Ted Cruz, After Saying Next President Should Fill Supreme Court Vacancy, Now Floating Endless Obstruction

In a Washington Post interview yesterday, Sen. Ted Cruz hinted that after months of refusing to consider President Obama’s nominee to fill the vacancy on the Supreme Court, Senate Republicans might decide to block anyone Hillary Clinton nominates to fill the vacancy as well.

“There is certainly long historical precedent for a Supreme Court with fewer justices,” the Texas Republican said. What Cruz failed to mention is that those historical precedents were during the many decades when the Court had anywhere from six to eight seats, pursuant to congressional statute—a far cry from one political party unilaterally and de facto changing the number of seats on the court by obstruction.

Earlier this month, Sen. John McCain, a Republican from Arizona, made similar comments, promising that Senate Republicans “will be united against any Supreme Court nominee that Hillary Clinton, if she were president, would put up.”

Cruz’s and McCain’s statements directly contradict what many Republicans have been saying about their blockade of President Obama’s nomination of Merrick Garland to the Supreme Court—that because the vacancy came about in an election year it should be filled by the next president.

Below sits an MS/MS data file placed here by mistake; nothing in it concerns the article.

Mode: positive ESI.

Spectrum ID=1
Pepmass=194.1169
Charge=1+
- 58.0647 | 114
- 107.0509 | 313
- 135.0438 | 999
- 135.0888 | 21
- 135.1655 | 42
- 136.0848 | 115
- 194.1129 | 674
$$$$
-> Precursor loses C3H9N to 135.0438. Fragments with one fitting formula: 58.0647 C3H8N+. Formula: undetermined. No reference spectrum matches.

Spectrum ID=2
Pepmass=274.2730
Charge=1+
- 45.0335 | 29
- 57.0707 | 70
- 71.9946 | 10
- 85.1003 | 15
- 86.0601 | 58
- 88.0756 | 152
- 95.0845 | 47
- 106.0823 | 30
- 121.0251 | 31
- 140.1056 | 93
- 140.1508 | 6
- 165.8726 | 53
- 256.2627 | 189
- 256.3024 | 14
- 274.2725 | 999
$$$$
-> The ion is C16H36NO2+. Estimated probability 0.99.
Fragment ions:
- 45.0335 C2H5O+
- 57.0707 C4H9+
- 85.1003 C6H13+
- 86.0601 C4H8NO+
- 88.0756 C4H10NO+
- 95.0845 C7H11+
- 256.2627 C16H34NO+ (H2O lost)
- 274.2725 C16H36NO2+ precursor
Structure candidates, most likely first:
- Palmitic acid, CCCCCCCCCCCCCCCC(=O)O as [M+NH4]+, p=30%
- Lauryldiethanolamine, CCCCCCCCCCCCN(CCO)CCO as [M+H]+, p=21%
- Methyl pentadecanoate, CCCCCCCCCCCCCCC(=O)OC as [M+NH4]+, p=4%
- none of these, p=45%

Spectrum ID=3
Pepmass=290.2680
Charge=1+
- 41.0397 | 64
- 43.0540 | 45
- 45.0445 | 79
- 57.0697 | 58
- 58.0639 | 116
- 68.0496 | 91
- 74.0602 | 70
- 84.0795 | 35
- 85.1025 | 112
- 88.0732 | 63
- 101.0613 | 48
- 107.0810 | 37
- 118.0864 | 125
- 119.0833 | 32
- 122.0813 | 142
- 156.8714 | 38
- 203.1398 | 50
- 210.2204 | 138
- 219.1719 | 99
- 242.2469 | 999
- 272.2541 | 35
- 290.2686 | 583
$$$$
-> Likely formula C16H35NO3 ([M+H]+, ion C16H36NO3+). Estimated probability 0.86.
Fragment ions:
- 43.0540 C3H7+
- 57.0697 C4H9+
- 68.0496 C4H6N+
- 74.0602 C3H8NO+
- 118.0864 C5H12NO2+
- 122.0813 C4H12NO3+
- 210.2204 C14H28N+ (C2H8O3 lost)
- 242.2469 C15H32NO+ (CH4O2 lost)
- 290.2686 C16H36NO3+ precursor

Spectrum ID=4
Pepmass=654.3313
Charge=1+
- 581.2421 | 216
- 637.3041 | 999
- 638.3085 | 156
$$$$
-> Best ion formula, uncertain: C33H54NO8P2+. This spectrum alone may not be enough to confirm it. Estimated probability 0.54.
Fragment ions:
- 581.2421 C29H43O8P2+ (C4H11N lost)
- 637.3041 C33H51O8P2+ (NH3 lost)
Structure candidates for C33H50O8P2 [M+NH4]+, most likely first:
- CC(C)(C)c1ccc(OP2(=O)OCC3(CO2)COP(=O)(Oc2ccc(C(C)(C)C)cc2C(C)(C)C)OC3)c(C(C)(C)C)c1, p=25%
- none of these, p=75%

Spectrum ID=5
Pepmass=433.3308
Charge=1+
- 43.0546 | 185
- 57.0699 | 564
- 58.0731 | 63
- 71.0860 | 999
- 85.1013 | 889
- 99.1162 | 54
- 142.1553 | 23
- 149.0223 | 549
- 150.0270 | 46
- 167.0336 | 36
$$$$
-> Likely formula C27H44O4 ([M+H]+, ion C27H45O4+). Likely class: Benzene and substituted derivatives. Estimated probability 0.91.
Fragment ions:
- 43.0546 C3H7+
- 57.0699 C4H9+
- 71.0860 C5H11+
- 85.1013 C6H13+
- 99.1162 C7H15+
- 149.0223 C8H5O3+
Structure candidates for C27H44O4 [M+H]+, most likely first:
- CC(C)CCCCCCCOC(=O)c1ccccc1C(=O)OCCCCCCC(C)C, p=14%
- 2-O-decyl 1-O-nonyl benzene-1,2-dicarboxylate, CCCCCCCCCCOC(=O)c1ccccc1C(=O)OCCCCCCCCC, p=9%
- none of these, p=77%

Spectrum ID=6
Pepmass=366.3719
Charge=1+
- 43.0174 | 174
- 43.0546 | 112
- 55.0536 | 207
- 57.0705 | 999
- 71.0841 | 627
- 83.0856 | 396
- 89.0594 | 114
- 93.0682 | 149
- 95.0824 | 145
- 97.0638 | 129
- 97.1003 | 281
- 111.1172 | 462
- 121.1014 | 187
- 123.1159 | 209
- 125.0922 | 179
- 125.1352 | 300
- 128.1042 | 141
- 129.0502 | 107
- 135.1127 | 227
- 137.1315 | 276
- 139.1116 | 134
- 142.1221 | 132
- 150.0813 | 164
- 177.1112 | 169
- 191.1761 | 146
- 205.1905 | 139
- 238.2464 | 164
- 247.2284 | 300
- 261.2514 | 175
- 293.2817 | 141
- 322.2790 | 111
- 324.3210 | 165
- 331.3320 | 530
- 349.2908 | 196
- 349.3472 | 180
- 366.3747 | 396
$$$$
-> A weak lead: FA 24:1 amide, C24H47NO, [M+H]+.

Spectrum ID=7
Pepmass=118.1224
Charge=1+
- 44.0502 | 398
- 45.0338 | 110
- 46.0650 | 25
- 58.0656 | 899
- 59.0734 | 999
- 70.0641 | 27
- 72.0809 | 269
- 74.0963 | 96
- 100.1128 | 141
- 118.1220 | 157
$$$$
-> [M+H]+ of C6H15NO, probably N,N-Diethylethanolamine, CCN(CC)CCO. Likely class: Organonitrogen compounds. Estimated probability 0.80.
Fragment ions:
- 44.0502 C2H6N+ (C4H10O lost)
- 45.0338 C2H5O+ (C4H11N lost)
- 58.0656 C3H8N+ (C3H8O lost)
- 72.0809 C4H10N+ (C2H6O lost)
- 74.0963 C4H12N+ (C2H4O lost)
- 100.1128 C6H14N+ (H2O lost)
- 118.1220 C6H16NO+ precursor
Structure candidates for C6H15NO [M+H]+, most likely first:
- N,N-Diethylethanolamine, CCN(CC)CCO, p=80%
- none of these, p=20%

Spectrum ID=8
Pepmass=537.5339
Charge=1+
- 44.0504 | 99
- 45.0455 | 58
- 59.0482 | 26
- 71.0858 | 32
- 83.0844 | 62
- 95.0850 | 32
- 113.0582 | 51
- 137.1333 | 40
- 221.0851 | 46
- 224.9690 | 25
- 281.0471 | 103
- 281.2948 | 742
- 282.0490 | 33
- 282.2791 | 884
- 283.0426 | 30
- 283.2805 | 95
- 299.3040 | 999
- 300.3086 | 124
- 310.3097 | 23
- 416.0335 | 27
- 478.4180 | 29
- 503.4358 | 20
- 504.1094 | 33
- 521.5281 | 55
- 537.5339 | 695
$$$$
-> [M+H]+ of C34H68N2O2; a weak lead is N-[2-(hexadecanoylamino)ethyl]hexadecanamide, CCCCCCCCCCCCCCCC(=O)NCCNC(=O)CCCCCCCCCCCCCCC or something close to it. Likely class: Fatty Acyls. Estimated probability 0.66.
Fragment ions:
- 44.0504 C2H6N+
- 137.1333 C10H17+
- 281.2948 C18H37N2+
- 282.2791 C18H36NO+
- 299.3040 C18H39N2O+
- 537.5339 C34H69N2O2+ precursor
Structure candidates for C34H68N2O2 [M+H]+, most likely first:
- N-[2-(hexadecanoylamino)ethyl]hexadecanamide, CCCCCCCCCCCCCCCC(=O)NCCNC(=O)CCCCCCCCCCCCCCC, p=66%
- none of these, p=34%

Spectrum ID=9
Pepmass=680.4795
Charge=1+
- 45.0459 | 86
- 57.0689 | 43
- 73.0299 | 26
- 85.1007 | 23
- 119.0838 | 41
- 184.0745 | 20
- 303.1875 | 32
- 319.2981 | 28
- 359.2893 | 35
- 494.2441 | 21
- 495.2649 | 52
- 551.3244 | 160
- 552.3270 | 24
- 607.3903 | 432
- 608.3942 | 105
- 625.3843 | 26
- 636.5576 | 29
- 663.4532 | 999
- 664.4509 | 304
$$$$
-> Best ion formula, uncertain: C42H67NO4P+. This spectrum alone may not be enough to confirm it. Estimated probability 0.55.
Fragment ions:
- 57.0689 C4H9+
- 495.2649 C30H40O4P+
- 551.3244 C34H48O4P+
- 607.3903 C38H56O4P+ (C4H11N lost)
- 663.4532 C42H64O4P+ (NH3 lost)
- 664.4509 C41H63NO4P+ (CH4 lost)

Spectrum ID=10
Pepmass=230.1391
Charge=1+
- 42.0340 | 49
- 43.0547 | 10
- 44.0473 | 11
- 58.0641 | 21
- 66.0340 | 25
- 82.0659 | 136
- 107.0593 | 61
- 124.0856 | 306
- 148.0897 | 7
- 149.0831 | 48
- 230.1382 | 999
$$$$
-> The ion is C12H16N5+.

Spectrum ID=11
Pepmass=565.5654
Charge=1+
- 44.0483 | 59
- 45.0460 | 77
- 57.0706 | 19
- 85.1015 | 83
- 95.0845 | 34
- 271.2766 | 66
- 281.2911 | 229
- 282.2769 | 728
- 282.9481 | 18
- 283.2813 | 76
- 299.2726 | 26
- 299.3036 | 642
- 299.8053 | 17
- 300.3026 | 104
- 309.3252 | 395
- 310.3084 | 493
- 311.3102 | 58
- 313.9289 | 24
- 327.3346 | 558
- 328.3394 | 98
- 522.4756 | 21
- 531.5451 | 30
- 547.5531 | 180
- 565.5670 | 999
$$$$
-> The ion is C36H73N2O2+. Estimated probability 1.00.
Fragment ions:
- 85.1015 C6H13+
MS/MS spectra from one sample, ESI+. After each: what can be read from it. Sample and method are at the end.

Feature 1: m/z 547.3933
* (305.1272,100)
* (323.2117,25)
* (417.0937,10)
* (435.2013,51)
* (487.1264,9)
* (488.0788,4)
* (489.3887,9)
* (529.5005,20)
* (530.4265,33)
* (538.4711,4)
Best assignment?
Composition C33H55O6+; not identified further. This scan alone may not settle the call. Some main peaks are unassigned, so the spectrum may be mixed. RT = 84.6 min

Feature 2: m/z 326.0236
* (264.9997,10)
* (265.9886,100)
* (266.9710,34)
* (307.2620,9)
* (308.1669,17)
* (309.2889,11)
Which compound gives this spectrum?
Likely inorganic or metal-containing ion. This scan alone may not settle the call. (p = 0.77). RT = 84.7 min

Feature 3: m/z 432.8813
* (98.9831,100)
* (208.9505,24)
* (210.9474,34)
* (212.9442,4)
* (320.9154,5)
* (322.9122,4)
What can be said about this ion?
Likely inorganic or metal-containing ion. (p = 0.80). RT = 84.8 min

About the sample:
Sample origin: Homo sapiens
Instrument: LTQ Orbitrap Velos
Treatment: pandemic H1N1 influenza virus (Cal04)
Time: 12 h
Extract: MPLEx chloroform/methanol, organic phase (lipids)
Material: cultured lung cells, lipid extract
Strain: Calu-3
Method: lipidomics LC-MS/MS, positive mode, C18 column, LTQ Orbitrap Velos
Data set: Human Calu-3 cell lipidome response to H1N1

Cruz himself has made this exact argument: In February, he told George Stephanopoulos that “the people need to decide” who fills the Supreme Court vacancy because the presidential election is “a referendum on the court.”

“Let the election decide it,” he said. “If the Democrats want to replace this nominee, they need to win the election.”

The Texas senator communicated the same message in a February interview with Anderson Cooper: “I think 2016 should be a referendum on the Supreme Court…. [I]f the Democrats want to nominate a liberal they need to win the election.”

Back when he was attempting to justify the Senate GOP’s months-long blockade of a Supreme Court nomination, Cruz pretended that it was all about the principle of letting the next president decide who sits on the court. Now that it looks like Hillary Clinton might be the next president, he has conveniently forgotten that argument.